Received 17 December 2015; accepted 4 March 2016; published 7 March 2016
In quantum mechanics, it’s well known that an electron can tunnel through a barrier, even if its kinetic energy is less than the barrier potential, thereby producing tunneling current. Josephson effect describes a tunneling in the superconductors, in which superconducting pairing between electrons is important  . This tunneling was predicted in 1962, by the British student Brian D. Josephson who predicted two effects which could experimentally verify shortly afterwards  . The modern Josephson voltage standard is based on one of these effects.
The Josephson effects occur if two superconductors are weakly coupled, e.g. by separating them by an insulating layer of a few nanometers in thickness.
Josephson effect is superconducting phenomenon. The phenomena of superconducting have no a full unique theory that describes all superconducting effects especially the high superconducting interaction.
Recently many nonconventional theories have tried to describe high superconducting phenomena; in one of them new Schrödinger equation based on plasma equation was used  . Some also were based on new conduction mechanism like polarons  -  , but the new of them tried to simplify Josephson effect by simple theoretical treatment.
The derivation of Josephson Effect relationship is complex. Therefore one needs a simple derivation. This is done through a new derivation for the quantum equation in Section 2. Then this equation is solved for the Josephson relationship in Section 3; Section 4 and Section 5 are devoted to discussion and conclusion.
2. New Quantum Equation
The Newtonian energy E is a sum of kinetic and potential energy v, i.e.:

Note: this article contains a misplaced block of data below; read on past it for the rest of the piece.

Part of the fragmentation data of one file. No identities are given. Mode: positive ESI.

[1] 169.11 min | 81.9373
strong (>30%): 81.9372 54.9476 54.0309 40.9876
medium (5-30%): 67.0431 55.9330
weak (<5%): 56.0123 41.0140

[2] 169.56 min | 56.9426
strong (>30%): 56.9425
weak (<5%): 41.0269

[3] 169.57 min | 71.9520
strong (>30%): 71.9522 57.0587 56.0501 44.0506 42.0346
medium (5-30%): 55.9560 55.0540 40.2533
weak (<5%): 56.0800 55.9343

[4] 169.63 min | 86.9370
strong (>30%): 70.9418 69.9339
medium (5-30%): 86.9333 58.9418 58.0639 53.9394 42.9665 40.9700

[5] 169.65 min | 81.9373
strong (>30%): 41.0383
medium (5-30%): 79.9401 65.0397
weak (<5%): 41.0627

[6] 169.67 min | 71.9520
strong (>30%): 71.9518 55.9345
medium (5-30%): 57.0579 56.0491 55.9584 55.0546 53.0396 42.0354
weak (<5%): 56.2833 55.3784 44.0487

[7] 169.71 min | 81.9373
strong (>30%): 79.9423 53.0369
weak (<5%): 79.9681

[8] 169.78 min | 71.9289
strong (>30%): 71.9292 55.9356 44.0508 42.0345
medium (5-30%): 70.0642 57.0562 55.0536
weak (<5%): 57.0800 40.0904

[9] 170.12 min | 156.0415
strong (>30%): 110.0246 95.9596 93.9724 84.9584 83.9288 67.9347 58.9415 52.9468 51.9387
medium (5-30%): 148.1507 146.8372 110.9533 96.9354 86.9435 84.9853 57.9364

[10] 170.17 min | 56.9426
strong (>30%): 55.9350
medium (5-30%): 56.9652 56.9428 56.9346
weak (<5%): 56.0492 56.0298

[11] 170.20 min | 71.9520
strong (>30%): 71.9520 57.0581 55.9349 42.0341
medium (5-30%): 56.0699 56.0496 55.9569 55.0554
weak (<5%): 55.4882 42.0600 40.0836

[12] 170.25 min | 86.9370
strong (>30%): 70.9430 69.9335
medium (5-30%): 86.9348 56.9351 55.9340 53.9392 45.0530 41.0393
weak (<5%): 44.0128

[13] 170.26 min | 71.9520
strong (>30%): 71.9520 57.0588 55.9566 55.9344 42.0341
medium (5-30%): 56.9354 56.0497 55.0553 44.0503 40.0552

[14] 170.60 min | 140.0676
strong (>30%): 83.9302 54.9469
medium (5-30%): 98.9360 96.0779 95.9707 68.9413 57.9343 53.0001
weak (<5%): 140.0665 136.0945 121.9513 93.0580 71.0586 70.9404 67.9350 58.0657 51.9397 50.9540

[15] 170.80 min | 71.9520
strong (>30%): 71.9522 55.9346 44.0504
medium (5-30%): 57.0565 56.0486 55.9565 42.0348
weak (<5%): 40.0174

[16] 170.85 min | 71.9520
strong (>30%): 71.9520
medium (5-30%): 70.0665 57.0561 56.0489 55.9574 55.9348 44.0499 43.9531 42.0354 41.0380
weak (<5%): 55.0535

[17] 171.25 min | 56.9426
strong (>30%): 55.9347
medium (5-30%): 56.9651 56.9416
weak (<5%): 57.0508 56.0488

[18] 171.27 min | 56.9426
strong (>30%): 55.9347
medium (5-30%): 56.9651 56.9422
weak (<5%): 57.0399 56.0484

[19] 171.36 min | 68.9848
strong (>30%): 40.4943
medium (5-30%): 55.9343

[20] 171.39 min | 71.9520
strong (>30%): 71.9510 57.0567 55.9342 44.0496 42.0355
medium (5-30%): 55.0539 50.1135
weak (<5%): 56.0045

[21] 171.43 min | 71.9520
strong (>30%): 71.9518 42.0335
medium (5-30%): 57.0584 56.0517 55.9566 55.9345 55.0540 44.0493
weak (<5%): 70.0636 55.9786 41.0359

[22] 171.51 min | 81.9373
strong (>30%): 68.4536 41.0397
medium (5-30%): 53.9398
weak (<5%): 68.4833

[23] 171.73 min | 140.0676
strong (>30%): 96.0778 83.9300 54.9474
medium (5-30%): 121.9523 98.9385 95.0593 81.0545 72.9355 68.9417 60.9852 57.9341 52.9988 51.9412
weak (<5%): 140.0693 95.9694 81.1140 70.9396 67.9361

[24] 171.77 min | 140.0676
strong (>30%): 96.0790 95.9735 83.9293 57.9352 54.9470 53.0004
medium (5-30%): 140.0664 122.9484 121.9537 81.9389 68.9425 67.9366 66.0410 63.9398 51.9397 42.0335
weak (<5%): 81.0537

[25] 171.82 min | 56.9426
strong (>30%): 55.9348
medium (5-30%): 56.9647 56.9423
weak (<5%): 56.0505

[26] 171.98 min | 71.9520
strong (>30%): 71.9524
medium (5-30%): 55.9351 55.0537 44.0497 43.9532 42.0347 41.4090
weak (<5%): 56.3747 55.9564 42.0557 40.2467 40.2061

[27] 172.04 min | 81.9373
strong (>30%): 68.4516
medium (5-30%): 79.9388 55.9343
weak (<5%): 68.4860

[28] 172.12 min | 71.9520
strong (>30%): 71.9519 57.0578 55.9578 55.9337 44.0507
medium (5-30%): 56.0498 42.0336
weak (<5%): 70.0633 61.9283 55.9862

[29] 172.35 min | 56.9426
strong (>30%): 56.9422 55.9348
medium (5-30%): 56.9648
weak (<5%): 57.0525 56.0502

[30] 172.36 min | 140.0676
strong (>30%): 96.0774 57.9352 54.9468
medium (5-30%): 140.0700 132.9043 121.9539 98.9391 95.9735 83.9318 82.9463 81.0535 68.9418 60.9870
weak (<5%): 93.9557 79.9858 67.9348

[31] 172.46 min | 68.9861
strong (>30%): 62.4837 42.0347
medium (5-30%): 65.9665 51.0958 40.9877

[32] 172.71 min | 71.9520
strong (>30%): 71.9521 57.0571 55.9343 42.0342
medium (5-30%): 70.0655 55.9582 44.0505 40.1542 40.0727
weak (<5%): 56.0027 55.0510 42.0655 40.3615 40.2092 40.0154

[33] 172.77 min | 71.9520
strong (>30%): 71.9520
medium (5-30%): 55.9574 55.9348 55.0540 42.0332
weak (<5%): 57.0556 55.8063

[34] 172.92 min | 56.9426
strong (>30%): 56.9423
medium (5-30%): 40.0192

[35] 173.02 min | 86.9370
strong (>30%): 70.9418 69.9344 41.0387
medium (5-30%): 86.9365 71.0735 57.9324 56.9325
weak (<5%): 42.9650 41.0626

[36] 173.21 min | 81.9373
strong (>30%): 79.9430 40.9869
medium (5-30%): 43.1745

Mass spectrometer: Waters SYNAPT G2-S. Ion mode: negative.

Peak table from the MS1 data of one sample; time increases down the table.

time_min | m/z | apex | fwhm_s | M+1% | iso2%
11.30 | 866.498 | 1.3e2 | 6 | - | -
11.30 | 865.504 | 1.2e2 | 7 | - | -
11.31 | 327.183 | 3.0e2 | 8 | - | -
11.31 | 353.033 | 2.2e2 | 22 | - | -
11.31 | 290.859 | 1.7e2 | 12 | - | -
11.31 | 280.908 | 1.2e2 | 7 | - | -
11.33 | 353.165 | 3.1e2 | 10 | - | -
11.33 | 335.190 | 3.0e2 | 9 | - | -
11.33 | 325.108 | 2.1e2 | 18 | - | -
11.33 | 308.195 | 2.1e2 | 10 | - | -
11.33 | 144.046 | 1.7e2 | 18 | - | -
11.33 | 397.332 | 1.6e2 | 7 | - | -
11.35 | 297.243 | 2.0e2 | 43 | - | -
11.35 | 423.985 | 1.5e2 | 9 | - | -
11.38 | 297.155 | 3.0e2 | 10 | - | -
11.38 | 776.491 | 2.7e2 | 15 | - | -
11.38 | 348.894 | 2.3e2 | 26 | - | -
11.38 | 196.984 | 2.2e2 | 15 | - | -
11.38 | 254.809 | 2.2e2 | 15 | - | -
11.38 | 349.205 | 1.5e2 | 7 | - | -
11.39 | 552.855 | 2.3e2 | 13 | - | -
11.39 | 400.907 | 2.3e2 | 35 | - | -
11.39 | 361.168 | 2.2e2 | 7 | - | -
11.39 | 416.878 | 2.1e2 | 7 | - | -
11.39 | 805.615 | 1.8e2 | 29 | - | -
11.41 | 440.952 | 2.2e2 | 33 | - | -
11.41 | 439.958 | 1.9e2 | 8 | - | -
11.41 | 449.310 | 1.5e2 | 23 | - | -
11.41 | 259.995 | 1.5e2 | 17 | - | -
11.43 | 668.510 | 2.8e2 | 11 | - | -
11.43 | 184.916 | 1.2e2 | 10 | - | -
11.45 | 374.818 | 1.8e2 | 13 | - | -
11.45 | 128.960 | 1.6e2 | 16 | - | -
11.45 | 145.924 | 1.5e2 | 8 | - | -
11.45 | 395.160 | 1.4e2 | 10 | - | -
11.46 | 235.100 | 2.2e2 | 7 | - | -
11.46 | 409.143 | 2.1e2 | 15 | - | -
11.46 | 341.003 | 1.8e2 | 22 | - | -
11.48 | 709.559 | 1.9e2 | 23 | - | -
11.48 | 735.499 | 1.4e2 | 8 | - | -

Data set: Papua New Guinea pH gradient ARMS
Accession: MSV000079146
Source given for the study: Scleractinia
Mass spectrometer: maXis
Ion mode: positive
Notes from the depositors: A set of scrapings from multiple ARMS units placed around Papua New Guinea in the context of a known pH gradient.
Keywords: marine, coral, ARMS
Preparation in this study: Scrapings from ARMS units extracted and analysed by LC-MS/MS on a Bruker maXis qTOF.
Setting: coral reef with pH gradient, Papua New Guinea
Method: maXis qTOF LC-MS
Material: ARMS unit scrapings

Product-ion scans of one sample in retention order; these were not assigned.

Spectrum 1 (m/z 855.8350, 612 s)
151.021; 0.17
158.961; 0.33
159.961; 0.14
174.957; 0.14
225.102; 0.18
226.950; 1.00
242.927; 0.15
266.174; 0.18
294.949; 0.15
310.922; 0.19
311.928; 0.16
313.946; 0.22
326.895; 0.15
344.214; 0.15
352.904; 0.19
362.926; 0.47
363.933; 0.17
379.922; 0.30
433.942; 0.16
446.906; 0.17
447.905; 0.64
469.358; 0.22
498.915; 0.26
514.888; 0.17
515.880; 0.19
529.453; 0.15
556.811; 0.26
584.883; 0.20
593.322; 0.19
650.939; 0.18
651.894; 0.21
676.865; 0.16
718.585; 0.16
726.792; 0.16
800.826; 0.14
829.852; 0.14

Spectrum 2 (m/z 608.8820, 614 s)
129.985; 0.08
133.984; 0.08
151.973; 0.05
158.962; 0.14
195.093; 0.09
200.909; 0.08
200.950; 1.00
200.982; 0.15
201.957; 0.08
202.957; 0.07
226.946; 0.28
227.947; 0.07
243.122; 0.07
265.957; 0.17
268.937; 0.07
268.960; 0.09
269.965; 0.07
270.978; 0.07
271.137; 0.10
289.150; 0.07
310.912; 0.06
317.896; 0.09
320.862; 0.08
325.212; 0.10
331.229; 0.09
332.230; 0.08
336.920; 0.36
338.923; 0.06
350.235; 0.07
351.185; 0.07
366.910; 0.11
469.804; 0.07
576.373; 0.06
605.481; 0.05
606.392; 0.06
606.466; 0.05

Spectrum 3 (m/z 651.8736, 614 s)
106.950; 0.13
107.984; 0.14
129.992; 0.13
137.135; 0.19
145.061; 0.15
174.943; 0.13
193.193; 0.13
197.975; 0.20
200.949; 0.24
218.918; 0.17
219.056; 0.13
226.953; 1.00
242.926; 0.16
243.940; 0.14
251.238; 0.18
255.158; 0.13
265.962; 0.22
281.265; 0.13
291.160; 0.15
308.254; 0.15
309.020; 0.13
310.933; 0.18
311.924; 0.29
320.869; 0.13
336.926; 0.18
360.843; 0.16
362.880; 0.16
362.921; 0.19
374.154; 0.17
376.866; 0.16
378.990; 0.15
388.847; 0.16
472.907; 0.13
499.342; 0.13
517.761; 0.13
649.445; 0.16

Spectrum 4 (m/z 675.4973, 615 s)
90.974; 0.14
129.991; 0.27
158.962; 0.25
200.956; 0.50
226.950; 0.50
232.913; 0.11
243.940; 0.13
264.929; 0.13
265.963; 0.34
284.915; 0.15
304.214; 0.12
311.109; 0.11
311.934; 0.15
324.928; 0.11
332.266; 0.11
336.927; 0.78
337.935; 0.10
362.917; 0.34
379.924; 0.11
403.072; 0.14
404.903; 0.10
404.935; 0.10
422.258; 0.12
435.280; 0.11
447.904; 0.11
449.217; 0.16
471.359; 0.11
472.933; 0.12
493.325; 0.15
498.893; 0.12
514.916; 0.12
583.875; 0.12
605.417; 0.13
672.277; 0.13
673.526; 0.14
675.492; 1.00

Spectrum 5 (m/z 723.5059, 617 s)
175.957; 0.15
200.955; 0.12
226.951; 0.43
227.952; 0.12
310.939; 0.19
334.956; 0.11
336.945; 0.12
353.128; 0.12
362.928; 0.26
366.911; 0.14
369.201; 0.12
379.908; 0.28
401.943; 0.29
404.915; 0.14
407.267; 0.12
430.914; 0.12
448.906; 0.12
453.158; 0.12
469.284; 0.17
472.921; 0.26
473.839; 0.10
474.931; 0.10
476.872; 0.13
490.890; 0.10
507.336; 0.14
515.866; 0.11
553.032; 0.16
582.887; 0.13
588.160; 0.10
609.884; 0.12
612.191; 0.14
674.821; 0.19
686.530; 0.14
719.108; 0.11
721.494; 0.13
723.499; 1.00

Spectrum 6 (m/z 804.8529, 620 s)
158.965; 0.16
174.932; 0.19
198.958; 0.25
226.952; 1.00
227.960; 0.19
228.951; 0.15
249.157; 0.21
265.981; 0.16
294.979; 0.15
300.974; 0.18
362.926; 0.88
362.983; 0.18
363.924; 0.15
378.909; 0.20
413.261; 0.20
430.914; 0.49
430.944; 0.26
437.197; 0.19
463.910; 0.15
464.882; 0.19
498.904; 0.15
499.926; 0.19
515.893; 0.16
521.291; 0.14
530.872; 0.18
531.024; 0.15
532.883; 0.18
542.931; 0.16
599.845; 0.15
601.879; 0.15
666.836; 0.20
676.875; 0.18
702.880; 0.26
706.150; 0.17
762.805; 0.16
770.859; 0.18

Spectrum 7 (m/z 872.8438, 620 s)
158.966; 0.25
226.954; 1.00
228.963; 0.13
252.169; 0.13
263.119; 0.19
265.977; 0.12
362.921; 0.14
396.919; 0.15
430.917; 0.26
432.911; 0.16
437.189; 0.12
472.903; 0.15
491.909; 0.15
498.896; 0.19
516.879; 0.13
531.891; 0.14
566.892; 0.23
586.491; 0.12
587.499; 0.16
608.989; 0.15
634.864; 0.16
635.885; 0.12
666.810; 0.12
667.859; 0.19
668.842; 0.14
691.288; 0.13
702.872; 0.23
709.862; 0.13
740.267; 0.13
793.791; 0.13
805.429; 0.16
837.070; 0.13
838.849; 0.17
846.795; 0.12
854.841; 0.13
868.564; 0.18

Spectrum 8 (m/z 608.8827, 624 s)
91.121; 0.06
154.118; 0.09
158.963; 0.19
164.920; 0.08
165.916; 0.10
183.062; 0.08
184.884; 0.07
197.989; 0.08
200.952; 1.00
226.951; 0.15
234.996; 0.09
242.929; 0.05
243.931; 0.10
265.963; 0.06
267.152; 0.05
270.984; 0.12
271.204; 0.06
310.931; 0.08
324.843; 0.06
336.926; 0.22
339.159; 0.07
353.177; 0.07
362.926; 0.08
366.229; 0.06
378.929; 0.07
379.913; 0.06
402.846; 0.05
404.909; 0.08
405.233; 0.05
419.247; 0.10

where m, v, p are the mass, velocity and momentum respectively. According to a theorem of Bloch’s  , in such superconductors the momentum p is zero.
thus (1) becomes:
This is related to the fact that in Josephson effect the tunneling potential is considered to be larger than kinetic term squaring both sides yields:
Multiplying both sides by, one gets:
The wave function of a free particle is given by:
Differentiating both sides with respect x and t twee
Substitute (6) in (4) to get
3. Josephson Effect Equation
In Josephson effect electrons are considered as having small kinetic energy compared to the potential. Thus Schrodinger Equation (8), in which kinetic term is neglected is suitable for describing the Josephson effect.
To derive Josephson effect equation, consider the solution
The tunneling potential is constant inside a superconductor, thus
From (9), one can differentiate Ψ with respect to time twice to get:
Substitute (10) and (11) in (8) to obtain:
By Substituting (12) in (9) and choosing a negative sign, that is in dealing with the change in potential energy one gets
But the energy density J is given by:
By using mathematical identity
One can rewrite Equation (14) to be
The current density is given by:
Which is the Josephson effect equation.
Equation (2) shows a new energy equation based on Newtonian mechanics, with the neglected kinetic term. This equation is used to derive a new quantum Equation in (8). This new equation is based on Newtonian energy with no kinetic term beside the wave equation of a free particle. This derivation resembles simple derivations of Schrodinger equation except the fact that the kinetic term is neglected
This equation is used to derive simple Josephson current density equation. This Equation (16) is the same as the old one, but derived using simple arguments.
Neglecting kinetic Newtonian term in the energy expression, one can easily derive a new quantum equation. This equation is shown to be successful in deriving simple Josephson current density equation.
 Josephson, B.D. (1962) Possible New Effects in Superconductive Tunnelling. Physics Letters, 1, 251-253. http://dx.doi.org/10.1016/0031-9163(62)91369-0
 Abd Elhai, R., Hilo, M.H.M., Abd Elgani, R. and Abd Allah, M.D. (2013) Using the Tight Binding Approximation in Deriving the Quantum Critical Temperature Superconductivity Equation. Natural Science, 5, 941-946. http://dx.doi.org/10.4236/ns.2013.58114